The story has been cited as one of the sources to J. R. R. Tolkien's One Ring, especially to the behavior of Gollum, as bearer of the Ring and his misdeeds in his original village.[2]

H.G. Wells' The Invisible Man had as its basis a retelling of the tale of The Ring of Gyges.[3]

See also


  1. ^ In Republic book 10, Socrates refers to the ring as belonging to Gyges himself, not his ancestor, as Glaucon states in Book 2. For this reason, the story is simply called "The Ring of Gyges".
  2. ^ Philosophy Essay: Lord of the Rings
  3. ^ http://www.depauw.edu/sfs/backissues/57/holt57art.htm

External links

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Look at other dictionaries:

  • Gyges — (griechisch Γύγης) war ein historisch belegter, zudem sagenumworbener König des kleinasiatischen Lydien, welches er vermutlich von 680 v. Chr. bis 644 v. Chr. regierte. Er gilt als Begründer der Mermnaden Dynastie, die fünf Generationen… …   Deutsch Wikipedia

  • Gyges — {{Gyges}} Ein Leibwächter des Königs Kandaules von Lydien, den sein Gebieter zwang, in seinem Schlafgemach versteckt der Königin beim Auskleiden zuzusehen und sich von ihrer einmaligen Schönheit zu überzeugen. Die Frau, die Gyges erkannte, als er …   Who's who in der antiken Mythologie

  • Gyges — can be: * A figure from Greek mythology, one of the Hecatonchires * King Gyges of Lydia In the second book of Plato s philosophical work The Republic , Socrates encounters a man named Glaucon who uses a mythological story to prove a point about… …   Wikipedia

  • Gyges of Lydia — Gyges (Γύγης) was the founder of the third or Mermnad dynasty of Lydian kings and reigned from 716 BC to 678 BC (or from c. 680 644 BCE [List of Kings of Lydia] ). He was succeeded by his son Ardys II.Authors throughout history have told… …   Wikipedia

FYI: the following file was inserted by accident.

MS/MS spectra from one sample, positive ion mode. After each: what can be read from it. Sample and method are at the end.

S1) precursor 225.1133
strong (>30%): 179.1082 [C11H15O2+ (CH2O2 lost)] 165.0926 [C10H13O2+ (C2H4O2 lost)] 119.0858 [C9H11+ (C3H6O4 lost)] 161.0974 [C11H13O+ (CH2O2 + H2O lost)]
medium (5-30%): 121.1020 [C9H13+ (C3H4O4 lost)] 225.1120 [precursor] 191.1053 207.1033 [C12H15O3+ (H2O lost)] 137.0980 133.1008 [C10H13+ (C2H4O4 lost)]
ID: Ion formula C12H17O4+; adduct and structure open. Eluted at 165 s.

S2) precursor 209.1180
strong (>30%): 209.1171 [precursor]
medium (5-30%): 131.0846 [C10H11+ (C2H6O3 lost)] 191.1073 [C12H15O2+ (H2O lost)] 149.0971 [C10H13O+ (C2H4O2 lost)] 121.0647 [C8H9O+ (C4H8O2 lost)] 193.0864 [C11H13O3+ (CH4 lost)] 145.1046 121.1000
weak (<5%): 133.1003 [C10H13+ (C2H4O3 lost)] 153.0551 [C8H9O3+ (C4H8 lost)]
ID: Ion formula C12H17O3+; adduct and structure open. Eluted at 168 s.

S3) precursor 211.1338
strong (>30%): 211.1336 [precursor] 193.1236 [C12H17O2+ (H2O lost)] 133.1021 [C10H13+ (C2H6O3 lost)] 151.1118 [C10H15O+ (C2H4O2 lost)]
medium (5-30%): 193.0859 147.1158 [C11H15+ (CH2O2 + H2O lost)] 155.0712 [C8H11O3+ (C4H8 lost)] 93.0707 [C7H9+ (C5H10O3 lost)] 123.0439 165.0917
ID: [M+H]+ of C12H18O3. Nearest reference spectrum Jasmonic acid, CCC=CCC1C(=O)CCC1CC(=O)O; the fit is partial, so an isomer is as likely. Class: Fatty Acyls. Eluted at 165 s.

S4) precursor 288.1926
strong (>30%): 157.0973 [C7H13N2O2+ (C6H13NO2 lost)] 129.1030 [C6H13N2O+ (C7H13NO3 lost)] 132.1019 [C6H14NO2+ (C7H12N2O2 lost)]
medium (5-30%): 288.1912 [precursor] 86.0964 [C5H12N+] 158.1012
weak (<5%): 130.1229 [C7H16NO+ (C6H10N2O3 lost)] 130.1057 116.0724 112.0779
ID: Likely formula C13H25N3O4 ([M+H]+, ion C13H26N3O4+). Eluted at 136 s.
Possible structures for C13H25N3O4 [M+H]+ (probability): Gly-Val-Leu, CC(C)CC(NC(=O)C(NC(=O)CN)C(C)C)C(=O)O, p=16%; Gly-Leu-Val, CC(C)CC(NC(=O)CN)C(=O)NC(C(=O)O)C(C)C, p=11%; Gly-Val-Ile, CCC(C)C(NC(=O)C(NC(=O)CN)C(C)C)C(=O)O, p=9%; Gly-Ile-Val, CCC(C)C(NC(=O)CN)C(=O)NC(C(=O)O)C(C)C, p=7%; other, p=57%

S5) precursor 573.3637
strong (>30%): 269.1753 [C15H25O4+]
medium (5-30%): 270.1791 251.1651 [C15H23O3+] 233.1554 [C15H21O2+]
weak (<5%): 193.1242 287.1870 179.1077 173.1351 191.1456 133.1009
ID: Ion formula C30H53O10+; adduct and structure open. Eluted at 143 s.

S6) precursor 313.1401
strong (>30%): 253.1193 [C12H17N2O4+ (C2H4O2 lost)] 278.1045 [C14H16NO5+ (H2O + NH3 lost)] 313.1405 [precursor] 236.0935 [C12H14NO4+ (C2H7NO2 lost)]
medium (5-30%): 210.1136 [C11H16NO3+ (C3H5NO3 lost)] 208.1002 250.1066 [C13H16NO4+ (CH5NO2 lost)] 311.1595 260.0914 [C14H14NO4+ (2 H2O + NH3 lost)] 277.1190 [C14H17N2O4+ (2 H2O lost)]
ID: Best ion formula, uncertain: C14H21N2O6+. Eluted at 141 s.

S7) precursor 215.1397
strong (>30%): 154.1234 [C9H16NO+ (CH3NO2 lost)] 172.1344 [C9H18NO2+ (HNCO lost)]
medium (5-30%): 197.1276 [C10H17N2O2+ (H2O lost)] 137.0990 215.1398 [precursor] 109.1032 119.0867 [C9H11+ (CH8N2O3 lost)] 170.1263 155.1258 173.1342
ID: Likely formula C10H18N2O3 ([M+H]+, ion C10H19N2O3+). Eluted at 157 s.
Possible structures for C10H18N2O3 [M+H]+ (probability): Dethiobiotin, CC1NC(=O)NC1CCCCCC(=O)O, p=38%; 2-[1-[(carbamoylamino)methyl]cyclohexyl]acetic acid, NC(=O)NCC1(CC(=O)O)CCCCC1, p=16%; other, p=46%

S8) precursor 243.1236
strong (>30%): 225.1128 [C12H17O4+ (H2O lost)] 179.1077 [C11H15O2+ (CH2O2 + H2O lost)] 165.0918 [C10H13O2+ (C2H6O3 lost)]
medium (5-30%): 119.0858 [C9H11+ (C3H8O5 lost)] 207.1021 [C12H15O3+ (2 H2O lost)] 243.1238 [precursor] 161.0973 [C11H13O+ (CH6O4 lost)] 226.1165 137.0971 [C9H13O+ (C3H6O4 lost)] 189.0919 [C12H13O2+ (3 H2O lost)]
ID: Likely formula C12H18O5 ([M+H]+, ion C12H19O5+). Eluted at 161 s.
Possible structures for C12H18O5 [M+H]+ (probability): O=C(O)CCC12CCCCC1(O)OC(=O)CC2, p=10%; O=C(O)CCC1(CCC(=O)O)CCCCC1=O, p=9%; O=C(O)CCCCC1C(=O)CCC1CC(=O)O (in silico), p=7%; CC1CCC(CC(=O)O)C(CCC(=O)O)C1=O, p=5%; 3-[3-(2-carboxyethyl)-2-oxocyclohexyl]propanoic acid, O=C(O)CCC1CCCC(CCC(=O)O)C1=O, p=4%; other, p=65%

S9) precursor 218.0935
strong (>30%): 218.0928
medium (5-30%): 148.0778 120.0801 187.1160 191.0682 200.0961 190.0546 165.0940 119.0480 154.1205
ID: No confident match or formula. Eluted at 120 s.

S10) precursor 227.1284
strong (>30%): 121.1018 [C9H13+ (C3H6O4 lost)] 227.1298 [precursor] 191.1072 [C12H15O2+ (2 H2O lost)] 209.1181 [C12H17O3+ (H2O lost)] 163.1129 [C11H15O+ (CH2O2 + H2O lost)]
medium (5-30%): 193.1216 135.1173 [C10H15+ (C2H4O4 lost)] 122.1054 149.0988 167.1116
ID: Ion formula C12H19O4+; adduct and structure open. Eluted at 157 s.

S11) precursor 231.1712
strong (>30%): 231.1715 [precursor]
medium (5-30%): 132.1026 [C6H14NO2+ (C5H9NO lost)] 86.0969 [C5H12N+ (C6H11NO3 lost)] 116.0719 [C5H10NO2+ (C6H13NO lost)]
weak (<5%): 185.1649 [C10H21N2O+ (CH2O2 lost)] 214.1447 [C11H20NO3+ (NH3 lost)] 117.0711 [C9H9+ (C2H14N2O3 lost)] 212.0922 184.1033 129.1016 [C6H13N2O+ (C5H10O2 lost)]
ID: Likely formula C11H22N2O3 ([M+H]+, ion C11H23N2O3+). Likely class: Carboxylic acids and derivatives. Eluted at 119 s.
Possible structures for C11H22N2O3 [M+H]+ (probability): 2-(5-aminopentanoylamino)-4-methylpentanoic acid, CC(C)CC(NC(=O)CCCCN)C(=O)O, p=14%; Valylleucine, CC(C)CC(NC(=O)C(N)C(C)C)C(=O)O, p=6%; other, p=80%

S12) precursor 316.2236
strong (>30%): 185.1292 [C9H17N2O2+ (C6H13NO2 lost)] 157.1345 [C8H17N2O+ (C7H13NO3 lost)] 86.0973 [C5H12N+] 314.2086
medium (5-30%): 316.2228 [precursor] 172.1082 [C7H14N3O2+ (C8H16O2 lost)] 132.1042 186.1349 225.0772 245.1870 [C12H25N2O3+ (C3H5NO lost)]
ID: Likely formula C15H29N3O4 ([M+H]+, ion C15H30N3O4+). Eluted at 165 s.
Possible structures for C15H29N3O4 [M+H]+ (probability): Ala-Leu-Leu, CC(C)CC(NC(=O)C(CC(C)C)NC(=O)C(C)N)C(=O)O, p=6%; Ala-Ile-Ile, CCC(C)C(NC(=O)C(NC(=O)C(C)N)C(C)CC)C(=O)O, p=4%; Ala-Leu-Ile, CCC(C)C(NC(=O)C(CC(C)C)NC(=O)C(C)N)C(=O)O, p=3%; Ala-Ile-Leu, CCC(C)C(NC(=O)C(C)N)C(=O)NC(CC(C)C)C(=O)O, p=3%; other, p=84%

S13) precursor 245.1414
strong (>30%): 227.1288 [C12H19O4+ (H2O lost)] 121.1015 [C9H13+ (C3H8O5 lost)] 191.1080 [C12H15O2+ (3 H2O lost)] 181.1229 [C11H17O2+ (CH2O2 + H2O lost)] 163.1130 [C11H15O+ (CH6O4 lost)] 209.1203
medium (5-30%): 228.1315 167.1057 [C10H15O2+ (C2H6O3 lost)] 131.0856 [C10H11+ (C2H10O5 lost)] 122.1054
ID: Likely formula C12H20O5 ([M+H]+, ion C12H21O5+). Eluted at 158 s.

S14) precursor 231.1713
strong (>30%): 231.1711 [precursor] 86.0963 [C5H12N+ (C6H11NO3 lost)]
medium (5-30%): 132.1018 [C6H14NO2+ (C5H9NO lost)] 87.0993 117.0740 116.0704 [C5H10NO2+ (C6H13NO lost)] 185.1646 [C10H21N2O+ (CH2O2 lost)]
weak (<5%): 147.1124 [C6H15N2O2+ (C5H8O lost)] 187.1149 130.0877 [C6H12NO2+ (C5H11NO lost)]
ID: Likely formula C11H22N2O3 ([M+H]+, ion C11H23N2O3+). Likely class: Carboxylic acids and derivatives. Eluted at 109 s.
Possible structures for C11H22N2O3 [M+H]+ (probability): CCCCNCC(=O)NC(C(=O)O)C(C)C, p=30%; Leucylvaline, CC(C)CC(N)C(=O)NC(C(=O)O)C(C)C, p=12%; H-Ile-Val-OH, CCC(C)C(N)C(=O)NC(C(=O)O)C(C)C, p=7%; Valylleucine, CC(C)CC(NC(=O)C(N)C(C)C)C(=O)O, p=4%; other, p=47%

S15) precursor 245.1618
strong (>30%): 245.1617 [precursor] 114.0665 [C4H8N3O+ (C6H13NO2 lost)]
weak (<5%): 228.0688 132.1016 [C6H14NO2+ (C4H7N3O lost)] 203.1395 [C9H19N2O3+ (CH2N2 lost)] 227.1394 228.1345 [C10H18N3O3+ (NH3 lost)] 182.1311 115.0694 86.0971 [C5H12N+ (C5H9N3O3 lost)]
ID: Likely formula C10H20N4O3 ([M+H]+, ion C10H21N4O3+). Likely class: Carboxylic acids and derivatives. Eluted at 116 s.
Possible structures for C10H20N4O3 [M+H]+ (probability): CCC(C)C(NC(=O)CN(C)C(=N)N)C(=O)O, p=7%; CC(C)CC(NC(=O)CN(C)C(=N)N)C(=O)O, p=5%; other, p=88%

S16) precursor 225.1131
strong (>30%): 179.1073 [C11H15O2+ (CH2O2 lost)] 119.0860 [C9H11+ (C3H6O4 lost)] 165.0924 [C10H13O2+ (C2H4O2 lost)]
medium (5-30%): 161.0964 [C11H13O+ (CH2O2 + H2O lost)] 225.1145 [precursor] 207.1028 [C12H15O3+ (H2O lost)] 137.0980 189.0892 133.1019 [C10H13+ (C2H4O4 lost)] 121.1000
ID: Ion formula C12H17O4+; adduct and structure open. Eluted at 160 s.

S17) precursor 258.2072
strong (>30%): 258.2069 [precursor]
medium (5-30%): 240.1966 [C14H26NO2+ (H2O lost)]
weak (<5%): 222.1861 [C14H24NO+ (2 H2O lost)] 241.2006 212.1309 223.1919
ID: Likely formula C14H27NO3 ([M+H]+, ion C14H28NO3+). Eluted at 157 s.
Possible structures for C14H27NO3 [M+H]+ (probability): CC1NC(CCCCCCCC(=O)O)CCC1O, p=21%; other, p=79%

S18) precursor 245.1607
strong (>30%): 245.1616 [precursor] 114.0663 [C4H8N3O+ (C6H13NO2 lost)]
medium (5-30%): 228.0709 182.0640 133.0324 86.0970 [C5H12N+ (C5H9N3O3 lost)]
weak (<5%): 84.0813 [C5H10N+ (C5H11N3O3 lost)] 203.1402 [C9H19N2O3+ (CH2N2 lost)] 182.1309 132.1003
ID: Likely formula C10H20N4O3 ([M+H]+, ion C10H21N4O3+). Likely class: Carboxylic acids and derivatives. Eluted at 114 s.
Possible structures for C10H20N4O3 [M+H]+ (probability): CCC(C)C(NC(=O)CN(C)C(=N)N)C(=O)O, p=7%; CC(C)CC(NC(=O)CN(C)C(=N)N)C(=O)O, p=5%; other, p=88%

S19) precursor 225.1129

• Gyges — Gyges,   König von Lydien (seit 685 v. Chr.?), ✝ (gefallen) 652 v. Chr.; Begründer der Dynastie der Mermnaden, bemächtigte sich der Herrschaft durch Entthronung des letzten Königs aus der assyrischen Heraklidendynastie, Kandaules; unternahm… …   Universal-Lexikon

  • Gyges [1] — Gyges, 1) so v.w. Gyes; 2) lydischer Hirt, welcher einst in einem Felsen ein Grabmal entdeckte; in dem Sarg war an der Seite eine Thür, nach deren Eröffnung er an dem einen Finger des Leichnams einen Ring entdeckte. Er nahm diesen Ring mit sich,… …   Pierer's Universal-Lexikon

  • Gyges — Gyges, 1) erster König von Lydien aus der Dynastie der Mermnaden, Sohn des Daskylos, ursprünglich Günstling des Königs Kandaules aus der Dynastie der Herakliden. Letzterer rühmte gegen G. die Reize seiner Gemahlin und verbarg ihn in deren… …   Meyers Großes Konversations-Lexikon

  • Gyges — Gyges, nach der griech. Sage Günstling des lydischen Königs Kandaules, den er entweder auf Anstiften der von ihrem Gemahl verletzten Königin oder nach deren Gewinnung durch einen zauberhaften Ring ermordete. Dramatisch behandelt von Hebbel, auch… …   Kleines Konversations-Lexikon

  • Gyges — Gyges, König der Lyder, um 720 der Gründer der Dynastie der Meremaden, von dem die Alten viel Fabelhaftes zu erzählen wußten (der unsichtbar machende Ring des G.) …   Herders Conversations-Lexikon

  • Ring [1] — Ring (hierzu die Tafel »Ringe«), ein Reif, meist von edlem Metall, bisweilen auch von Eisen, Horn, Elfenbein etc., der, gewöhnlich an einem Finger getragen, zum Schmuck dient, oder auch eine symbolische Bedeutung, wie die einer Verbindlichkeit,… …   Meyers Großes Konversations-Lexikon